Deepfakes, the new corporate threat

A recent study, conducted by the Universities of Oxford, Brown and the Royal Society, shows that 78% of users are unable to distinguish a deepfake video from an authentic video.

As young people participate in a challenge on TikTok, while a couple posts a selfie on social media, while an emerging influencer posts their latest video on YouTube, they unknowingly provide data that facilitates a new format that worries about fraud for businesses and users: deepfake. . This new threat deceives Internet users with its realism by allowing it to ingeniously scam them. In fact, a recent study, conducted by the Universities of Oxford, Brown and the Royal Society, shows that 78% of users are unable to distinguish a deepfake video from an authentic video. This threat also affects companies that are increasingly the target of such attacks to break into internal systems.

A phenomenon produced by algorithms

Deepfakes are named after the technology that shapes them: “Deep learning”. These algorithms automatically learn and store a large set of data without the need for human intervention. Also, the larger the database, the more realistic the final rendering will be.

Deepfakes then use artificial intelligence to create video and audio files that perfectly mimic a person’s characteristics, based on resources available online, including social networks. Deepfakes are created for several reasons: some legitimate, like humor or entertainment; others less so, such as facilitating fraud, manipulating an audience for political purposes or spreading “fake news”.

The ability to be able to put words in the mouth of powerful, influential, or trustworthy people – like a CEO – is undeniably harmful. Therefore, this technology can be used against companies in various forms:

● Extortion: Threats to post an incriminating deepfake video of a high-ranking decision maker in order to gain access to the company’s internal systems, data or financial resources;

● Fraud: impersonating an employee and / or customer to violate the organization’s internal systems, data or financial resources;

● Authentication theft: manipulating authentications based on biometric technologies, such as voice patterns or facial recognition, to get your hands on sensitive data;

● Reputation: damage to the reputation of a company and / or its employees towards customers and other stakeholders.

Evolution and types of associated fraud

Traditional corporate scam models, such as phishing or account acquisition, are less successful today; due to the sophistication of cyber defense technologies, such as multi-factor authentication. The drop in profits caused by these new solutions has encouraged the use of new attack vectors, most notably deepfake. This technology has also become available as a service on the dark web, thus democratizing its use among the most inexperienced criminals. Furthermore, the massive adoption of social networks in recent years, pushing their users to post more and more images and videos, has been a goldmine for developing malicious deepfake campaigns.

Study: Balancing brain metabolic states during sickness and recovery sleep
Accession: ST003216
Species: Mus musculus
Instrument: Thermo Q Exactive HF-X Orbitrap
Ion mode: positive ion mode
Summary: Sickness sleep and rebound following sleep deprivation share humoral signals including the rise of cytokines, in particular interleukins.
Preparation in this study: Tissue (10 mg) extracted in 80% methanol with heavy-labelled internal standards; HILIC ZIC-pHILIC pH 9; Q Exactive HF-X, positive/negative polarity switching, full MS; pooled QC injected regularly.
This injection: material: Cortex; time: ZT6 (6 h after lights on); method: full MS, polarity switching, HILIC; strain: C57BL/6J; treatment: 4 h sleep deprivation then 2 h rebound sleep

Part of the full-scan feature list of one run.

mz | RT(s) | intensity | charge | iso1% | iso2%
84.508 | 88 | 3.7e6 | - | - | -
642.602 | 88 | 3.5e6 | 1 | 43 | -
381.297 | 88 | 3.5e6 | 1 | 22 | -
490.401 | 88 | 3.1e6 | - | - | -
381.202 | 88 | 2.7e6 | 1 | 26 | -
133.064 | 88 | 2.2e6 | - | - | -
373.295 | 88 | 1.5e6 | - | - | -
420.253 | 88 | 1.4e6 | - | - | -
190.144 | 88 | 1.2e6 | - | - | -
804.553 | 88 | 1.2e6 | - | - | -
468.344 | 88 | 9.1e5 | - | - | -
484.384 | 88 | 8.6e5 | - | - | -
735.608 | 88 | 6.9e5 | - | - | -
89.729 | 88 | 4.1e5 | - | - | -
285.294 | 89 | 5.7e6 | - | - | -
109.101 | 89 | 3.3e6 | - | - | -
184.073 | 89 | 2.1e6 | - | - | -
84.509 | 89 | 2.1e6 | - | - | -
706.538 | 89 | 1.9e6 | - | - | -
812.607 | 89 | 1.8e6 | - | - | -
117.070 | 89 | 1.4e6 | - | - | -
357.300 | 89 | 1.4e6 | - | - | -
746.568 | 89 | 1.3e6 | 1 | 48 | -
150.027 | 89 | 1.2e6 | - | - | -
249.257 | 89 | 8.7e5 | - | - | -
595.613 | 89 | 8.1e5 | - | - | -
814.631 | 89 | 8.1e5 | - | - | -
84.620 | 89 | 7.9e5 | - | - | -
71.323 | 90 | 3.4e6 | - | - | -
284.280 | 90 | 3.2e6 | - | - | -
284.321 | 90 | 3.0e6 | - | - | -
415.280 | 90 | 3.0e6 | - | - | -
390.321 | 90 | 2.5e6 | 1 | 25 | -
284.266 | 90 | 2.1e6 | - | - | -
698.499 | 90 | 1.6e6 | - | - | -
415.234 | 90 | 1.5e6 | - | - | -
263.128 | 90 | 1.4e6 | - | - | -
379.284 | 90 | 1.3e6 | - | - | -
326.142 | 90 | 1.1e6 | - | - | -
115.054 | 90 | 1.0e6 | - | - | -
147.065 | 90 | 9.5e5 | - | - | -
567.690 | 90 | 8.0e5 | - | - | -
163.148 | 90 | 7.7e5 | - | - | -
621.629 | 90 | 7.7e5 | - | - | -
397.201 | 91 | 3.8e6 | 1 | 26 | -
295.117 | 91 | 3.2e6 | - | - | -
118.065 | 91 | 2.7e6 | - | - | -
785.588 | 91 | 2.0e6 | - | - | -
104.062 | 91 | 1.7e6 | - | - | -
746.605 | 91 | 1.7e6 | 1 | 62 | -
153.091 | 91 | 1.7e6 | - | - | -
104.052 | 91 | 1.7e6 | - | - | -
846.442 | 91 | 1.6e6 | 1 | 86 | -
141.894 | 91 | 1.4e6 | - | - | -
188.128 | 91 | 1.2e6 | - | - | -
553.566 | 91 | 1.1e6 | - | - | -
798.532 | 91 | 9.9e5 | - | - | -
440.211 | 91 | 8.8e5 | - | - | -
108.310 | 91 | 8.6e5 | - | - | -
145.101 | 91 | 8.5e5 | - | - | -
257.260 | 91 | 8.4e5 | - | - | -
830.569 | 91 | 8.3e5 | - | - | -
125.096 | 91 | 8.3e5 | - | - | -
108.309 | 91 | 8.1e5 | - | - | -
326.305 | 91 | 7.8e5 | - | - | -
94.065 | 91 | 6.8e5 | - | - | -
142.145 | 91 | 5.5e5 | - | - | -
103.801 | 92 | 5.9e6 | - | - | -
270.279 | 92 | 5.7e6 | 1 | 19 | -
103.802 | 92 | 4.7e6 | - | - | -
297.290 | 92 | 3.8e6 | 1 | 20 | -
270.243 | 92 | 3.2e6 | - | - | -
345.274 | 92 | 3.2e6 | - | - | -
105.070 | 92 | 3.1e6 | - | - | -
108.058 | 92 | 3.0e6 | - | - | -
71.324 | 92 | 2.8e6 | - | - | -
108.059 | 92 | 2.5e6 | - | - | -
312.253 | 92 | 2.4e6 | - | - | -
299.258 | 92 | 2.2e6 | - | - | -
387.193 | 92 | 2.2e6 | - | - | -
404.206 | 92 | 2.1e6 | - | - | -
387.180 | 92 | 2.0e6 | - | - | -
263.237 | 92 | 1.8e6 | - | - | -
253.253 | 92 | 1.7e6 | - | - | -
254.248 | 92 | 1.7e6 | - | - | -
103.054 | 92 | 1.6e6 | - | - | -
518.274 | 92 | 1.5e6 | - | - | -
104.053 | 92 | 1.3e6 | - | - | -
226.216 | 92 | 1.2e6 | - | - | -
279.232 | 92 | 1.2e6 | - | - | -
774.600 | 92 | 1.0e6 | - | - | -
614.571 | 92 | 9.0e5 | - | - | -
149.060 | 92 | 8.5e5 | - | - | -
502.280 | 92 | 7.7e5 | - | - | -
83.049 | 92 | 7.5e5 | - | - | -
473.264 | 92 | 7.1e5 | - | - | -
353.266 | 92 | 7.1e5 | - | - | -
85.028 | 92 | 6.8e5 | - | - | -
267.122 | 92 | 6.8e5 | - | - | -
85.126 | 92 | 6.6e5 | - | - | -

Cybercriminals use deepfakes primarily to carry out three types of fraud against businesses:

● Identity theft: when a scammer exploits the data of a deceased person to create a deepfake that can be used to access online services, apply for a credit card or even a loan;

● Synthetic identity theft: when scammers exploit the data of many different users to create the new identity of a person who does not exist. This profile is then manipulated to apply for credit cards or carry out large transactions;

● Credit card fraud: when stolen or created profiles are used to open new bank accounts. Criminals then maximize demands for credit cards and associated loans.

Protection that matches the sophistication of attacks

With the escalation and growing prevalence of deepfake fraud, companies need to protect their data, cash and reputation through key measures. Therefore, this new threat should be integrated into disaster scenario planning and cyber attack simulation exercises. Such measures should include the definition of a risk pyramid, an intervention strategy accompanied by related procedures and adequate mitigation measures, in particular the crisis communication process, especially if the reputation of the structure is at stake.

In addition, employee training by the cybersecurity team on the specific risks of deepfakes is essential. As with all cyber threats, employees are a line of defense, including due to the use of deepfake in social engineering practices. Furthermore, by prioritizing two-step validations with additional verifications, phone call confirmations or adding watermarks to audio and video files, it is possible to limit attempts to compromise security systems. Finally, companies must purchase insurance before the breach takes effect, as insurers have updated their offerings to include deepfake incidents.

Cybercriminals leverage the volumes of data at their disposal to power deepfake algorithms. As users and organizations venture into the world of the metaverse and the Web3, databases are growing and with them the resources to power deepfakes even more. Cybersecurity teams must therefore keep abreast of new detection firms and other technological innovations to combat this threat, which could very well replace the classic phishing link.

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